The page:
1999\08\09@205622 by Bruce Cannon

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> Did you not indicate that the PIC would be powered up by the
> use of appling
> power? If this is the case then there is no need to run the
> WDT, and power
> drain will drop. You can use external stimulus to provide a
> reset and the
> PIC will start off and run each and every time
> How long does this thing have to go for?

I'm not doing a good job of explaining myself, am I?  I'll try to be
clearer:  some very small thing stuck on the bottom of a bottle which times
a mercury switch closure in an attempt to determine rough quantities of
liquid dispensed (good idea or not, this is a given).  Typically you might
leave the PIC on all the time, but asleep most of the time, and interrupted
by the tilt.  But as I tried to figure out how to meet the stipulated
battery life requirements (goal of 5yrs, I talked them down to 3), I
realized that it's doing nothing most of the time.  If I could power it
through the tilt switch and have it latch itself on until it was done
processing, then I could run a lot longer.  But not if I had to stay awake,
running at full speed, the whole time the bottle was tilted.  I would need
to sleep, waking periodically to check the state of the tilt, and on untip
finish up all the duties then unlatch the power.

Bruce Cannon
Style Management Systems
1228 Ceres ST Crockett CA 94525
(510) 787-6870
http://www.jps.net/bcannon

Remember: electronics is changing your world...for good!

1999\08\09@211035 by Wagner Lipnharski

picon face
>> [snip]  If I could power it through the tilt switch and have it latch itself
on until it was done processing, then I could run a lot longer.  But not if I ha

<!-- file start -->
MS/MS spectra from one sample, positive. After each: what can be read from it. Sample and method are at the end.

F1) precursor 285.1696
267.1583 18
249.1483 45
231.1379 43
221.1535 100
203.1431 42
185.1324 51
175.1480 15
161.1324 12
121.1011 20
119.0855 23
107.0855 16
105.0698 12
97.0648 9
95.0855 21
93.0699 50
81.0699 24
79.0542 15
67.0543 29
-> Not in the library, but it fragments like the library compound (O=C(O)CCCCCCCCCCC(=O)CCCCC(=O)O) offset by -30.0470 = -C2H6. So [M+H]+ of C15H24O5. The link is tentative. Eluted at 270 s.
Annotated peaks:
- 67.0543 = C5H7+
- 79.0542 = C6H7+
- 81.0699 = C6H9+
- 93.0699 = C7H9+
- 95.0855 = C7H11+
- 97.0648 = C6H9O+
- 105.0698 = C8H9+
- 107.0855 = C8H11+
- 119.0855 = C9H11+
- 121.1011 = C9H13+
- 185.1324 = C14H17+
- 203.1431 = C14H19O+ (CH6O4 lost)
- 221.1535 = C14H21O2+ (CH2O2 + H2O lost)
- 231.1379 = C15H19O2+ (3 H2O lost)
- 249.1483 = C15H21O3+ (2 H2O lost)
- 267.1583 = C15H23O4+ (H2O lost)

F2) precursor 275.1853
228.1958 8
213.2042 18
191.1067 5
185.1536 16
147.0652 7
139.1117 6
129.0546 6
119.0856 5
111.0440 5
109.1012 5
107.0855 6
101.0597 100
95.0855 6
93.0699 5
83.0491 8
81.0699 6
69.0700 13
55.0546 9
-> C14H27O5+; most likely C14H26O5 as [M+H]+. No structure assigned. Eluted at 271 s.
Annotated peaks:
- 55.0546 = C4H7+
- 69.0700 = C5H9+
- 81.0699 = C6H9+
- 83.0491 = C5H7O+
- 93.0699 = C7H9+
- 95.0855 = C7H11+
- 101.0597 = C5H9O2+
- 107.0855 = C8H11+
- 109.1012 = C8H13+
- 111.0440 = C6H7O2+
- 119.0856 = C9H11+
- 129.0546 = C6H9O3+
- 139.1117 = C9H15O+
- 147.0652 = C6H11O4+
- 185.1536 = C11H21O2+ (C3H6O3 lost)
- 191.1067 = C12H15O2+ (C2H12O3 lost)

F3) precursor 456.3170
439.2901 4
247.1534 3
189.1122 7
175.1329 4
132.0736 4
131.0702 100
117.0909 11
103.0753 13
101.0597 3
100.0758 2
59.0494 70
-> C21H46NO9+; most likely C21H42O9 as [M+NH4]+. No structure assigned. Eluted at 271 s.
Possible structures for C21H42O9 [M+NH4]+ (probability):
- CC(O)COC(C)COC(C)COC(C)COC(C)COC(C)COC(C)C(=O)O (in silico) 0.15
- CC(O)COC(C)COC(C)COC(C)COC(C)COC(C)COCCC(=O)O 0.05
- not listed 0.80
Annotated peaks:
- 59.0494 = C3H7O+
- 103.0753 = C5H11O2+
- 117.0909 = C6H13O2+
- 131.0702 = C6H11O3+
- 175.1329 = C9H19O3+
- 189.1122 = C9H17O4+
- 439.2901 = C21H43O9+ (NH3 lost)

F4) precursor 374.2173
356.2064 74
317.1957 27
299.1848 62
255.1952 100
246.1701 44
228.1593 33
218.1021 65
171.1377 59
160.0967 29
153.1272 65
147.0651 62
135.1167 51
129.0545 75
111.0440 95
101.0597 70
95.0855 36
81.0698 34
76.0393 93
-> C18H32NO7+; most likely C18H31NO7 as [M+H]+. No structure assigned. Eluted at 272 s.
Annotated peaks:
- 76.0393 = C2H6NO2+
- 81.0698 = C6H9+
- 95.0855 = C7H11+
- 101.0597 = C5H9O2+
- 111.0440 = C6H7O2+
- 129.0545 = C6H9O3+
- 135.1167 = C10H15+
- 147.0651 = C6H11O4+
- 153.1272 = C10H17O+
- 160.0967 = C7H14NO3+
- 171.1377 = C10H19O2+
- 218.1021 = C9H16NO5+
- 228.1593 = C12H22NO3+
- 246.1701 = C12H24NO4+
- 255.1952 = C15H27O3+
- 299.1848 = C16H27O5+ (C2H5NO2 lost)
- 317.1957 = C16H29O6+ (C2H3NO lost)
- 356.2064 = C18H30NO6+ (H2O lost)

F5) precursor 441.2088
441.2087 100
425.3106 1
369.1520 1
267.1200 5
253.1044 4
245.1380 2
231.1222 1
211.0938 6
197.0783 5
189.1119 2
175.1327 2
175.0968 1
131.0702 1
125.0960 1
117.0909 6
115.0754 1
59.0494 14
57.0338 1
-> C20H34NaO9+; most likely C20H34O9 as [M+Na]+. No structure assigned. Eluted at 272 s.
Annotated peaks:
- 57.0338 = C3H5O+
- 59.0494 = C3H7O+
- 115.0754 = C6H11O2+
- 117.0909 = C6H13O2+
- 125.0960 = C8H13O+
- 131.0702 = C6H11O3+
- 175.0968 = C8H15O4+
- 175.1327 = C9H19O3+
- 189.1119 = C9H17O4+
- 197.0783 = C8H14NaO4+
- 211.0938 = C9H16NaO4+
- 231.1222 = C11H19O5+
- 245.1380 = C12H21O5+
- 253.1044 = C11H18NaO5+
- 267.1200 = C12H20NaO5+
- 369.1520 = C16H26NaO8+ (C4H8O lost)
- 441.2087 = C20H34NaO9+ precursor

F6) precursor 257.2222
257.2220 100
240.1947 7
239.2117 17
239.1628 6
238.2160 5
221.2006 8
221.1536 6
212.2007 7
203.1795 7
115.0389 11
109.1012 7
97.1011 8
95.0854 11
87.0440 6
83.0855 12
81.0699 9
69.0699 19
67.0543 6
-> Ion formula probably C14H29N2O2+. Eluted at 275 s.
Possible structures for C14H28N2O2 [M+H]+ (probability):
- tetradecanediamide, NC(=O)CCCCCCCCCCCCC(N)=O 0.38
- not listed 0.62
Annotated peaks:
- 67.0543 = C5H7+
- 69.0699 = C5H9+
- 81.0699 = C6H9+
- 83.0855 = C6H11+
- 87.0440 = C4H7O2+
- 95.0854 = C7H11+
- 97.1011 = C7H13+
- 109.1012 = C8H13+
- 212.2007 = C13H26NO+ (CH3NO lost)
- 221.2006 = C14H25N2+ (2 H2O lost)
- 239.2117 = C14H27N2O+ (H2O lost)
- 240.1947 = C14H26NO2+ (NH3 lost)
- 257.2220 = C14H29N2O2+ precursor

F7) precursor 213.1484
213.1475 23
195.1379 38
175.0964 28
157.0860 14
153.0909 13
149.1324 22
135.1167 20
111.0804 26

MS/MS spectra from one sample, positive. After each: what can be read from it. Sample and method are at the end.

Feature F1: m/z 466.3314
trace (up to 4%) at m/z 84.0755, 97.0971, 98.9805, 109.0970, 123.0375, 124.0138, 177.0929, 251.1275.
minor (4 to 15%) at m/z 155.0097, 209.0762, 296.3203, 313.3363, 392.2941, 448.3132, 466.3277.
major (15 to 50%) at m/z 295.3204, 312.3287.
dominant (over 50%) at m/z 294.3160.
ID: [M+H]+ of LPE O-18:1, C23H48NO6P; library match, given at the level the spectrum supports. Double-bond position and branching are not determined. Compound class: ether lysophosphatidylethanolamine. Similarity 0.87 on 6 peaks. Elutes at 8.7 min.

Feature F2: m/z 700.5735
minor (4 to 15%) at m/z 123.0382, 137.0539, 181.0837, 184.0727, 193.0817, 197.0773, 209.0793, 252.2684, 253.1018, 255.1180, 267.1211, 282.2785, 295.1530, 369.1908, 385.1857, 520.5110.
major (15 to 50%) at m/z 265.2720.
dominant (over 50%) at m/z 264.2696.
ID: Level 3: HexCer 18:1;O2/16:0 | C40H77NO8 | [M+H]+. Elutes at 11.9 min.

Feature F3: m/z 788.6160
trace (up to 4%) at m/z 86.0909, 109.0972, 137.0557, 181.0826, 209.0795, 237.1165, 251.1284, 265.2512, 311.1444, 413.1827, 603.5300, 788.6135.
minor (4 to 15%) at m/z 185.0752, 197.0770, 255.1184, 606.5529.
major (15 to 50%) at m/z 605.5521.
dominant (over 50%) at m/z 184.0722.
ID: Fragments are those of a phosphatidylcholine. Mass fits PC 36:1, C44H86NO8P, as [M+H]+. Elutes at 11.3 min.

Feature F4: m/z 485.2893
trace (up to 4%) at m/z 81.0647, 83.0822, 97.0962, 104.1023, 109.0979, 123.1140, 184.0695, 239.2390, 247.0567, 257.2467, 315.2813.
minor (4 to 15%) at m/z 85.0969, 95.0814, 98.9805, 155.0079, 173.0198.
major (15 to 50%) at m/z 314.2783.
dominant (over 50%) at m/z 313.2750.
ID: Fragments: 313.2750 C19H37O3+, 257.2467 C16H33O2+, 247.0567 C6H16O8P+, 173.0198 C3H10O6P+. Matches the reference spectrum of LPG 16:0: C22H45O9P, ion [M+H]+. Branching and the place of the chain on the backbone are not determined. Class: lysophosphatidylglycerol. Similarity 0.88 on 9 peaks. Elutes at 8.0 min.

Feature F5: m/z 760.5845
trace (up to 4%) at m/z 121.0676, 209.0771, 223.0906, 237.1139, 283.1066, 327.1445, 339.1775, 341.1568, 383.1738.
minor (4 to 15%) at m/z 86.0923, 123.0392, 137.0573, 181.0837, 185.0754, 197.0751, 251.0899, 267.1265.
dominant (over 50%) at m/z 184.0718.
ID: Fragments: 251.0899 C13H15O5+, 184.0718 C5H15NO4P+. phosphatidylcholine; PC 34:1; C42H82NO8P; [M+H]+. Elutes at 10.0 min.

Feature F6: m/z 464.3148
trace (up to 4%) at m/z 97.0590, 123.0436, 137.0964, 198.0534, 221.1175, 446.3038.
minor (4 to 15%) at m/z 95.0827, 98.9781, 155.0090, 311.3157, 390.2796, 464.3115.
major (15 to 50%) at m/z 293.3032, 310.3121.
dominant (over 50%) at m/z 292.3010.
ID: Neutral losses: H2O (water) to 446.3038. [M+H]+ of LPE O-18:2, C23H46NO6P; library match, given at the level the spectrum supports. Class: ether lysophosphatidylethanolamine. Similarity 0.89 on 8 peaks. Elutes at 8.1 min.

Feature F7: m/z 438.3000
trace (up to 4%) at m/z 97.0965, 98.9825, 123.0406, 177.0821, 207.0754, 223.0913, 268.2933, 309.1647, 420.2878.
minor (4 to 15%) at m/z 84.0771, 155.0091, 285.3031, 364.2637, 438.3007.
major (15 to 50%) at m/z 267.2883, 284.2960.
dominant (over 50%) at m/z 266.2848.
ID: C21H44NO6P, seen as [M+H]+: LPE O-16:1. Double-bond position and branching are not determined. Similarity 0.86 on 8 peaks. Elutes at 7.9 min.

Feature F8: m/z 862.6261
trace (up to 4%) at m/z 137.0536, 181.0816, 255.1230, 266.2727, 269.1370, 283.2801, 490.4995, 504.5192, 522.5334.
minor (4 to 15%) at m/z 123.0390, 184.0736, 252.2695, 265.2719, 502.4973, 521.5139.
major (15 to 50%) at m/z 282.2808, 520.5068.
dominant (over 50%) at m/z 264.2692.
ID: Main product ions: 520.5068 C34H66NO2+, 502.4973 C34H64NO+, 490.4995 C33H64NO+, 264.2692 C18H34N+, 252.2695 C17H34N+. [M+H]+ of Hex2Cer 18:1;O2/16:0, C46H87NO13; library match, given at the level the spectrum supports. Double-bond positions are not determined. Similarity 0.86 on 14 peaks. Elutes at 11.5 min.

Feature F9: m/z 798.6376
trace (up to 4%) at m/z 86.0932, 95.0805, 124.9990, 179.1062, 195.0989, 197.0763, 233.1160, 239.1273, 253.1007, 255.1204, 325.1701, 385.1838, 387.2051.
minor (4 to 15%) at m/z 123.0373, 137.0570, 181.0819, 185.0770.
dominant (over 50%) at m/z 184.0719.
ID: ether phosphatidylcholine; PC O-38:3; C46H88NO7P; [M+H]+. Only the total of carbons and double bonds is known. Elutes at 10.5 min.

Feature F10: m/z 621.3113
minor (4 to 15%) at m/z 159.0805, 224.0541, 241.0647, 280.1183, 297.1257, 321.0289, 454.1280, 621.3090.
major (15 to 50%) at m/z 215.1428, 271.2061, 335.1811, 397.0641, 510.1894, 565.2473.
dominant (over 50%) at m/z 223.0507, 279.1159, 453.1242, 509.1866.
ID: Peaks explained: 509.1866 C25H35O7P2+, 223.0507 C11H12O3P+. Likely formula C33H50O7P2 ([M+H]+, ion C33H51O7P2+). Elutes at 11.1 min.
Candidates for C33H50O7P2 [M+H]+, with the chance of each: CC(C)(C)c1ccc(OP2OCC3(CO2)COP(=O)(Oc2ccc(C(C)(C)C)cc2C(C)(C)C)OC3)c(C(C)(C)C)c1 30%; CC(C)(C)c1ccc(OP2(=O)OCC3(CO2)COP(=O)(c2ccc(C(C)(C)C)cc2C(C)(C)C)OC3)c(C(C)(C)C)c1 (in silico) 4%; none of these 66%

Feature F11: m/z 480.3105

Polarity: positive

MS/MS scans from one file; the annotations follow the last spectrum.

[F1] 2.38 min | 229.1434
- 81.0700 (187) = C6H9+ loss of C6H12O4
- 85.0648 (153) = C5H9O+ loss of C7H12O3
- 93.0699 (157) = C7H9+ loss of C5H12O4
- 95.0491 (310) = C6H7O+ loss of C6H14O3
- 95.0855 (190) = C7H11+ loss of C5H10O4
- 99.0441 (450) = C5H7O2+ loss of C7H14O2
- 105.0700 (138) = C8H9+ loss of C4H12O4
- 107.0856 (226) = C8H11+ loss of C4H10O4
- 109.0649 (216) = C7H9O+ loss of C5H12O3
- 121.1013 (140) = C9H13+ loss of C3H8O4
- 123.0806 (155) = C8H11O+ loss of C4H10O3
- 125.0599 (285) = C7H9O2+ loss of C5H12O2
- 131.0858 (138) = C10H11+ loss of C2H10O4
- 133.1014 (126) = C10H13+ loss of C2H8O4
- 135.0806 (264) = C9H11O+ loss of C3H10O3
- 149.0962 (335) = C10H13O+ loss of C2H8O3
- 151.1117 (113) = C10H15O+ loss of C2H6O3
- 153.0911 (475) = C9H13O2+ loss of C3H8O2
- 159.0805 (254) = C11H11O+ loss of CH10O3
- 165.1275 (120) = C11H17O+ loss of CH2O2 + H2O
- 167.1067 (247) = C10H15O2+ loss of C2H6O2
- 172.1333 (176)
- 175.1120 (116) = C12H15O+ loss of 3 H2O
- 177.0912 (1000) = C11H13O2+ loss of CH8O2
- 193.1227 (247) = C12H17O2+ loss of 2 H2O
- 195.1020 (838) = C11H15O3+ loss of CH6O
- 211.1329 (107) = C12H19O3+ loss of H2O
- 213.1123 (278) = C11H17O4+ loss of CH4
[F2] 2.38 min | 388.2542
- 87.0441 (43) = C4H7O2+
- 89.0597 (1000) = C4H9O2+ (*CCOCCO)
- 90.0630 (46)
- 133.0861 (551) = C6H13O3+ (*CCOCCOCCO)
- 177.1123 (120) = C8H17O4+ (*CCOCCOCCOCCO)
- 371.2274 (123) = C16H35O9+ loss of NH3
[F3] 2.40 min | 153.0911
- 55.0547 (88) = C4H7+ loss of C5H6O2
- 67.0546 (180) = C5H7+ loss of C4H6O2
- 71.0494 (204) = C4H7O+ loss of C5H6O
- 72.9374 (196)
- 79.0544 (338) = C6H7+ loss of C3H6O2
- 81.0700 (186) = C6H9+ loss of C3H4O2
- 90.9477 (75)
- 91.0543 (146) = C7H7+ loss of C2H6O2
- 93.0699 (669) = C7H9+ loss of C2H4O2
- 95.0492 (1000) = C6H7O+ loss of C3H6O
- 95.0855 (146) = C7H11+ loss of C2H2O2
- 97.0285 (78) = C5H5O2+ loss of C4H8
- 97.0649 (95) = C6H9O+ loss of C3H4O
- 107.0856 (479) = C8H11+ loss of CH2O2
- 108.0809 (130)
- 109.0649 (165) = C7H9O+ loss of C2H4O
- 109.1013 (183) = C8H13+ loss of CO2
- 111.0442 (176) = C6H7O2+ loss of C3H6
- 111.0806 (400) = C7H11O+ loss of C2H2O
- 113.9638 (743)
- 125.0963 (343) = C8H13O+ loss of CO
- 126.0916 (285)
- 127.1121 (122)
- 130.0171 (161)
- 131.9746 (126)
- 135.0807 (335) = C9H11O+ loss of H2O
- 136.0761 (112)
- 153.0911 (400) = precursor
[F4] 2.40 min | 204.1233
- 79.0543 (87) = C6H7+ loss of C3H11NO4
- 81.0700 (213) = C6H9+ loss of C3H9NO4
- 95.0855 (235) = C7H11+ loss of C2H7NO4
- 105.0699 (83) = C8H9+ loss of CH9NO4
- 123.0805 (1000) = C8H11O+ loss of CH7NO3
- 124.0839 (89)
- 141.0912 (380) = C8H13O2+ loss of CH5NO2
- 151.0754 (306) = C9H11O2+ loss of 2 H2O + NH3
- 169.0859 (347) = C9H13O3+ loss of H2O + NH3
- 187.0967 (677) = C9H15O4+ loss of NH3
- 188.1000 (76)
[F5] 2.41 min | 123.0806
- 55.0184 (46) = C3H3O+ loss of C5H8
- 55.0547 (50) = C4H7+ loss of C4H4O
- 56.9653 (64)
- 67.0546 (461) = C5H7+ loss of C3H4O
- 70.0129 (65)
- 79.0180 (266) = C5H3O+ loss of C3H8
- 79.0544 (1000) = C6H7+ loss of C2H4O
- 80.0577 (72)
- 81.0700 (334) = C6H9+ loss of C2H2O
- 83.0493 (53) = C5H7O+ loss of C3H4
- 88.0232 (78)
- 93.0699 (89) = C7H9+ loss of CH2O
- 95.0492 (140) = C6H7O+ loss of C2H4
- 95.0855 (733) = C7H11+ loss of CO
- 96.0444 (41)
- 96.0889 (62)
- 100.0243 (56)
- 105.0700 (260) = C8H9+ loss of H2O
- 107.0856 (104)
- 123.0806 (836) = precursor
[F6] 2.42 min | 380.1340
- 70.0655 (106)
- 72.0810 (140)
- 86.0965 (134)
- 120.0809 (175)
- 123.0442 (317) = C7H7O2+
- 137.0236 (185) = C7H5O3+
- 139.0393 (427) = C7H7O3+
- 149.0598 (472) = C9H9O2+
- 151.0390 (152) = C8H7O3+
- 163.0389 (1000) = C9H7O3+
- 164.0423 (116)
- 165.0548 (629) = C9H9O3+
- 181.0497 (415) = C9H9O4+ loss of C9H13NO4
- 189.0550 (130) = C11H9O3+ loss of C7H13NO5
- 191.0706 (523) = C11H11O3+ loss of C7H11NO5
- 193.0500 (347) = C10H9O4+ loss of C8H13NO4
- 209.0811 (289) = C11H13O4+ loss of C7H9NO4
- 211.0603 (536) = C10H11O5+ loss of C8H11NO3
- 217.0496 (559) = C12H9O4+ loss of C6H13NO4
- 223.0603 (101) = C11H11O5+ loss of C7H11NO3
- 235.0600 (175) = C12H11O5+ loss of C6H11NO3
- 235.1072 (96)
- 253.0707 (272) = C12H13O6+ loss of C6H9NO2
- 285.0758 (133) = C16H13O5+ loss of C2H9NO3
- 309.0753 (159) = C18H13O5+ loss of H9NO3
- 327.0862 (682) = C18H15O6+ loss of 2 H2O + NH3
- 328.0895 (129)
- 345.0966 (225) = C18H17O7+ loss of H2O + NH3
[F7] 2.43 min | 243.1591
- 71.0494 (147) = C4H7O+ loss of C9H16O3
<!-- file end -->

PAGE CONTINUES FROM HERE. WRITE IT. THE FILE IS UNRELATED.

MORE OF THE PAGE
d to stay awake, running at full speed, the whole time the bottle was tilted.  I
would need to sleep, waking periodically to check the state of the tilt, and on
untip finish up all the duties then unlatch the power.

It sounds strange to me. Sorry :)
If you are connecting the tilt switch to trigger power on to the unit,
and if this is the only function of the switch, probably you will have
just a pair of wires coming out of the switch, right? like a mercury or
steel ball switch.  In this case, if the switch fails by any reason, it
will not power up your circuit, and *NOT EVEN* tells your circuit that
the switch is tilted when you wake your circuit periodically to check
the switch... it means that doesn't make sense to wake up your circuit
periodically to check the switch, because if the switch is failling,
your circuit would not be able to check it.

A very simple and economic way to do that... just use the switch to feed
the base of a transistor via a high value resistor. Upon the switch is
tilted, the transistor powers the PIC, the RESET condition at one of the
PIC I/O port pins keeps the transistor operating (via a smaller resistor
that bypasses the tilt switch resistor). At this time, the tilt switch
can even return to normal, the PIC will still keeping the transistor
feeding power to it.  At the end of your software routine, just change
the voltage of that port I/O pin and the transistor opens *forever*
waiting again the tilt switch.

You just need 3 resistors and a small PNP or NPN darlington (or not)
transistor. Less than one dolar.

Wagner.

1999\08\09@213951 by Wagner Lipnharski

picon face
Some better design for your self latching.

Upon the mercury switch closes, it feeds power to the pic unit, the
reset situation of the pic puts its port pin up, driving the NPN
transistor that drives the PNP in a loop condition.

After your software finishes what it needs to do, it drops the port pin
to low level what would cut power to the PIC.  To check if the mercury
switch is continuously tilted, just make your software execute a certain